(Disclaimer: I just co-authored a couple of chapters for a book about Drupal, and I do Drupal work full-time, so I'm about as far from 'unbiased' as you can get. But I do like to think that I keep perspective. I heart Django, too.)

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Drupal will get you 80% of the way there out of the box, but that last 20% will take months and months.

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and months and months and, oops they have upgraded, and months –  PurplePilot Aug 23 '11 at 9:28
    
And it is a painful task to upgrade your big list of custom modules. I don't know, why new version are not backward compatible ? It just slow you down in the competition. –  Sumoanand Jun 7 '13 at 16:56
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Drupal is an impressive system. It's surprisingly small for all it does, and it's module system is extremely powerful. But as Eli said, a lot of your tasks are going to rely on other developers doing something in a particular way.

There's a debate within the Drupal community over it's design. Drupal was around before PHP's OOP features were strong, but now that they are, there's frequent discussion about changing the system to use object-oriented data structures. Depending on your tastes, this could be a downside to you as a developer. I'm of two minds about it myself.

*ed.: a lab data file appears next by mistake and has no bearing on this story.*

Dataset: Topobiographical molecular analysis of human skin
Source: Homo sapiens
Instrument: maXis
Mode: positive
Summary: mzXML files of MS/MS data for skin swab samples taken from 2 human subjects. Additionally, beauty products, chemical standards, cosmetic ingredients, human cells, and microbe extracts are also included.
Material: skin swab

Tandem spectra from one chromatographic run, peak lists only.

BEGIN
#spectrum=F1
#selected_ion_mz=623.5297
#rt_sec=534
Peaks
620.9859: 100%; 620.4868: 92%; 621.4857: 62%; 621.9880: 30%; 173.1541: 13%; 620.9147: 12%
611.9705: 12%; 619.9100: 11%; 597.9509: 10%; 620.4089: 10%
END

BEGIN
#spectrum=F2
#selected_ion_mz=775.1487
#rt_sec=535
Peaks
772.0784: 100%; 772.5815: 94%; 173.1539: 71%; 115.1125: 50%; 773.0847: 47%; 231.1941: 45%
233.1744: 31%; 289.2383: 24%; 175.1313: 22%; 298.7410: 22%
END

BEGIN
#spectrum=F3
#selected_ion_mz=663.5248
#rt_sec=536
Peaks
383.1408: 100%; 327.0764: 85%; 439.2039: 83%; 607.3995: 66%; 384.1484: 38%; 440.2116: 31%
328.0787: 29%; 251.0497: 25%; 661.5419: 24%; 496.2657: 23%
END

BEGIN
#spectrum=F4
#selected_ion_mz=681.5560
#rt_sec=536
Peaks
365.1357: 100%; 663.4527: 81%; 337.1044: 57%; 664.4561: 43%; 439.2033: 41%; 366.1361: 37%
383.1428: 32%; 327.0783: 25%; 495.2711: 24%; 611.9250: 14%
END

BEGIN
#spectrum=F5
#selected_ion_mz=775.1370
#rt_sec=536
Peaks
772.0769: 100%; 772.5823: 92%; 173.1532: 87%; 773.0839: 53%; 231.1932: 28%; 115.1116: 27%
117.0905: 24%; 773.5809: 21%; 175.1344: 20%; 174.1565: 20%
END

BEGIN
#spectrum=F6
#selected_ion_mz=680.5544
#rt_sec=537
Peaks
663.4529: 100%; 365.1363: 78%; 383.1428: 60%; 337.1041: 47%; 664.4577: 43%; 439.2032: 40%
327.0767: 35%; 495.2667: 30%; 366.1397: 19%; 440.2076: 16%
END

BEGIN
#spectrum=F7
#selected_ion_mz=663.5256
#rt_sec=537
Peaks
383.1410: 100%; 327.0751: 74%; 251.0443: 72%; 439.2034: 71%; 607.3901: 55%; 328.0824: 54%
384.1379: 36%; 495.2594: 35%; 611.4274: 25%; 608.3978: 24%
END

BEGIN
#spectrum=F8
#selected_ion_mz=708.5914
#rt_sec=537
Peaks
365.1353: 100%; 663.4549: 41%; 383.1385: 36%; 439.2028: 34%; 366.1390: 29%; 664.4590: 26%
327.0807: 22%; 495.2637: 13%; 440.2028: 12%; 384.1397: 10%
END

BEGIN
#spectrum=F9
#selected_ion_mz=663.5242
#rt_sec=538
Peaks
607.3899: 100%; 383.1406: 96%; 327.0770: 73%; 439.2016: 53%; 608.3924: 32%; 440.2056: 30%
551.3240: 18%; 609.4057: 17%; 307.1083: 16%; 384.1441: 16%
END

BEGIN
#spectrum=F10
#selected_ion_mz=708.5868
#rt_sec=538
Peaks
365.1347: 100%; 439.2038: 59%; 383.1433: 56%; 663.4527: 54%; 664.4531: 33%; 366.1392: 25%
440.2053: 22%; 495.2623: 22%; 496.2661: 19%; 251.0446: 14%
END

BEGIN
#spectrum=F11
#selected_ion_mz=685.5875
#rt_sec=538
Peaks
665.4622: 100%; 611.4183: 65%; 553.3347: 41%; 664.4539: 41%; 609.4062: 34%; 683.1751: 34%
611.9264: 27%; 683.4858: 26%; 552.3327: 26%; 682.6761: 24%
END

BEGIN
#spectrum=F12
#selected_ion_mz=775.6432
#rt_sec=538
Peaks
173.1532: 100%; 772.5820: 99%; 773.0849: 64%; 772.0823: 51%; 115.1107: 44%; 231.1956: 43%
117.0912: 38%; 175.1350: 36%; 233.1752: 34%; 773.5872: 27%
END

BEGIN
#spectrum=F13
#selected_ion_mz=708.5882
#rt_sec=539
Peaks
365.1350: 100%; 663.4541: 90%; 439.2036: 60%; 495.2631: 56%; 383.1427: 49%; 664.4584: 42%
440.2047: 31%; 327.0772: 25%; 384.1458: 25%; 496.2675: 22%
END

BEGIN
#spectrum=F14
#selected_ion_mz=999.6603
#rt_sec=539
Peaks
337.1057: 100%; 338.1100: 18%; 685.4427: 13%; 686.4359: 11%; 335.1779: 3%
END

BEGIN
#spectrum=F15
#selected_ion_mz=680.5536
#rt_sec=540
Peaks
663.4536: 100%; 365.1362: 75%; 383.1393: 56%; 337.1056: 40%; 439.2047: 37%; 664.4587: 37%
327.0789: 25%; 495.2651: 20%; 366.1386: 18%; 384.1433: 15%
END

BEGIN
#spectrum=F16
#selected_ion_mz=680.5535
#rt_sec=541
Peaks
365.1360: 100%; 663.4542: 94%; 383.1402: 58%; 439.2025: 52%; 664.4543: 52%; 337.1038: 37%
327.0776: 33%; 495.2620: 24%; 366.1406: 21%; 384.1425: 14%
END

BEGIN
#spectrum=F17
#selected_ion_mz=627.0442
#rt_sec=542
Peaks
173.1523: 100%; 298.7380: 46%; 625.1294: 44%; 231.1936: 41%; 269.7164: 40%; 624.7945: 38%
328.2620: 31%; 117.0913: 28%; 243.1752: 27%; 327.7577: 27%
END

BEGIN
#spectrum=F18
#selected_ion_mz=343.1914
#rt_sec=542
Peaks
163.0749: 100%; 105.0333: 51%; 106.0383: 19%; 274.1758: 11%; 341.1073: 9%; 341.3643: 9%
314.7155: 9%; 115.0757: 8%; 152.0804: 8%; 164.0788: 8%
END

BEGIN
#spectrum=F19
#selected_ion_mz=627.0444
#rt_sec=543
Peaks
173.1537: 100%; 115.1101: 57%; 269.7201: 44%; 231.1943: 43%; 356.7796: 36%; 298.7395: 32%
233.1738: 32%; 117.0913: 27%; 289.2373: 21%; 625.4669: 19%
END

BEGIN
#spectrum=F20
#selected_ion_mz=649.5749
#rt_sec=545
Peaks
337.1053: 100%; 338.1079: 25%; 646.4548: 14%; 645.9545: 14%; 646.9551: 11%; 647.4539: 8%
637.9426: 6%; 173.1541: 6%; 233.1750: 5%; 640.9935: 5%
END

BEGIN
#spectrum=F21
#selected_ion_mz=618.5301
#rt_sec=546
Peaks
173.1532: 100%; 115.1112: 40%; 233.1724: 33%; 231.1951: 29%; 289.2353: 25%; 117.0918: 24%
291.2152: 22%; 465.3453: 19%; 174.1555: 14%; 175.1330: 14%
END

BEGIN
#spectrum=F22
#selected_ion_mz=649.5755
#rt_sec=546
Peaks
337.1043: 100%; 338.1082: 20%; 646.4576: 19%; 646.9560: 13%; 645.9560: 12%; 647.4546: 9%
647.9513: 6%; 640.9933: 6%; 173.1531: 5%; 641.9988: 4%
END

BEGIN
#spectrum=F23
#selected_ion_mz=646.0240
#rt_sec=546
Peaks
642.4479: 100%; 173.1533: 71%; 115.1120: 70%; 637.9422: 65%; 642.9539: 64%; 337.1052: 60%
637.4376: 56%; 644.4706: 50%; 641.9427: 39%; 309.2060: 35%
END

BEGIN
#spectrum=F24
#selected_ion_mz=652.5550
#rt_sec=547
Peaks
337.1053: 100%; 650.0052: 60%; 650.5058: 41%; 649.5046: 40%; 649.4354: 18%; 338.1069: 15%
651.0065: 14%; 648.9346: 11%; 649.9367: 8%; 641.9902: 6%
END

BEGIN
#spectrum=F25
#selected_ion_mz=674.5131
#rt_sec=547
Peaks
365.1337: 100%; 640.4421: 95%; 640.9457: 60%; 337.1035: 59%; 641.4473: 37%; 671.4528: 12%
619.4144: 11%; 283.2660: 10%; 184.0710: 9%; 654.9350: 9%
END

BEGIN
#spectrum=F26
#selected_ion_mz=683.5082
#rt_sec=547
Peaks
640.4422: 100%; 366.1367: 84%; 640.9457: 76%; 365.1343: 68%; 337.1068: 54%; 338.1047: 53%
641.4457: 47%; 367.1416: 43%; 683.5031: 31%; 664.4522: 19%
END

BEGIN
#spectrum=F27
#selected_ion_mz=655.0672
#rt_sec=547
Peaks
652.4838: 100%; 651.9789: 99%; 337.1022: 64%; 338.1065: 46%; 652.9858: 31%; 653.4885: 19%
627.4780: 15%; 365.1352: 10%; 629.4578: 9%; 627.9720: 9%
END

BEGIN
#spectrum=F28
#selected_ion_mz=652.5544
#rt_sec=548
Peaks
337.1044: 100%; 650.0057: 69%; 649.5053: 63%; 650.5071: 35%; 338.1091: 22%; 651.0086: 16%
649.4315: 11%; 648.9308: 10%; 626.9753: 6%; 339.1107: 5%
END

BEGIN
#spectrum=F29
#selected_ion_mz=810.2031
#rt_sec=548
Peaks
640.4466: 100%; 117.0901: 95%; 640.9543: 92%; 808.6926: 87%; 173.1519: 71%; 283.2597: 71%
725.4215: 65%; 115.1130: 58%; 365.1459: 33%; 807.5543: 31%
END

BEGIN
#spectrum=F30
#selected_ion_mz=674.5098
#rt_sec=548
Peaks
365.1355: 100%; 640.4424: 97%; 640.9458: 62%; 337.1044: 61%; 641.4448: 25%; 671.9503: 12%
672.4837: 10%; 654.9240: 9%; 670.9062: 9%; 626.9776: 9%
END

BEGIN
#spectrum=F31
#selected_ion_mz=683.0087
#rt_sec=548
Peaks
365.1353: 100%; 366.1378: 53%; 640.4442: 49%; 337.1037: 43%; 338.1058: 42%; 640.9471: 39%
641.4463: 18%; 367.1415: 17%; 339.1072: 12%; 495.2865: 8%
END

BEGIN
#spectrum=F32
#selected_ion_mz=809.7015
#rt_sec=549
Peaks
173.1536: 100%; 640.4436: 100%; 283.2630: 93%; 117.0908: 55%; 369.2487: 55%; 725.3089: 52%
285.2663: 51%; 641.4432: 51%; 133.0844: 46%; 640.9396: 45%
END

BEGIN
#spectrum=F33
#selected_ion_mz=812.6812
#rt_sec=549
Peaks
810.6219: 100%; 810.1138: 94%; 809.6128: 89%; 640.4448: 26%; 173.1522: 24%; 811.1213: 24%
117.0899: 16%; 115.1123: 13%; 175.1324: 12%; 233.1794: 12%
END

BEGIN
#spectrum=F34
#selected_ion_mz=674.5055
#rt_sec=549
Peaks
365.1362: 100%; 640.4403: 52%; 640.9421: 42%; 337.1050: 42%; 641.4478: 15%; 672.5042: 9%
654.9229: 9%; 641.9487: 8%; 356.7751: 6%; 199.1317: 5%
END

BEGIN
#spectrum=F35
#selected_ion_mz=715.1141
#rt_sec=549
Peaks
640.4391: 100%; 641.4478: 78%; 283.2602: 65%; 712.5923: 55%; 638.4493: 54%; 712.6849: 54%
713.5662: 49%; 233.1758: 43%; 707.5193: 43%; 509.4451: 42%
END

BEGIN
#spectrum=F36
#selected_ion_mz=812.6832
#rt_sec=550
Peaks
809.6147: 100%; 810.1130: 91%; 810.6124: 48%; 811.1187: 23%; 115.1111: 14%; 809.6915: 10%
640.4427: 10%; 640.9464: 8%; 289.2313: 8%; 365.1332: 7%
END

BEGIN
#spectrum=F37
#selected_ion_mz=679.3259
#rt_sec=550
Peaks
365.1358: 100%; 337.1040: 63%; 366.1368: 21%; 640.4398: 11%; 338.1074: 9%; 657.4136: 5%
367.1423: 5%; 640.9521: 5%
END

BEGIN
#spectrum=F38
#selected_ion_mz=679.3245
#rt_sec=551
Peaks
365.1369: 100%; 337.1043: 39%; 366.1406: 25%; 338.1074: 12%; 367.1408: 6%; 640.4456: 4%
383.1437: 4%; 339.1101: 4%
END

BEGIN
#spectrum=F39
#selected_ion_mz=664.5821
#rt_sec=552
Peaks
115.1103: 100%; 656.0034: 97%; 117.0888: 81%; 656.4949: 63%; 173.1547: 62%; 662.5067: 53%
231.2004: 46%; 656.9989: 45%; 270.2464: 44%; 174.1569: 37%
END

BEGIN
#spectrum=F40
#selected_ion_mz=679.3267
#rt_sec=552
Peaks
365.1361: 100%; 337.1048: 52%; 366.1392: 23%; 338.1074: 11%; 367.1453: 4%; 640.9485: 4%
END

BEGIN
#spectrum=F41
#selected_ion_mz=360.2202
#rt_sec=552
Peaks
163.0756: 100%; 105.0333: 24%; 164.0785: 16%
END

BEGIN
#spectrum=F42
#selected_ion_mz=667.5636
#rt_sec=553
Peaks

The system can also seem to be very "magical" to newcomers, in that somehow it does all this crazy stuff with little explanation. "I only just defined a function, how the deuce does Drupal know how to call it?!"

However, I must say that in general I'm a big fan of Drupal. It's a good system that gets loads better with each major version. I for one can't wait for 7.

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As a Drupal newcomer, I totally agree with you on the "magical" side. It is pretty bewildering. "So hook_foo calls drupal_magic_api which calls drupal_make_website which calls drupal_sign_up_for_godaddy_domain_name_and_bill_my_credit_card?" –  Jergason Apr 20 '09 at 21:59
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Drupal is good to get started but you spend more time 'undoing' than actually getting things done. This has been changing especially with the release of Drupal 6 and to be fair it's more apparent in contributed modules.

Managing migrations is also a problem as Sean said. I still don't know of a good method of moving changes from a dev site to a live one.

I am not sure there is anything I would change in the current core and most of the deficiencies are being worked on. Image management needs work, the default admin interface is a little cluttered making more complicated layouts without getting views/panels, etc. involved could use some work.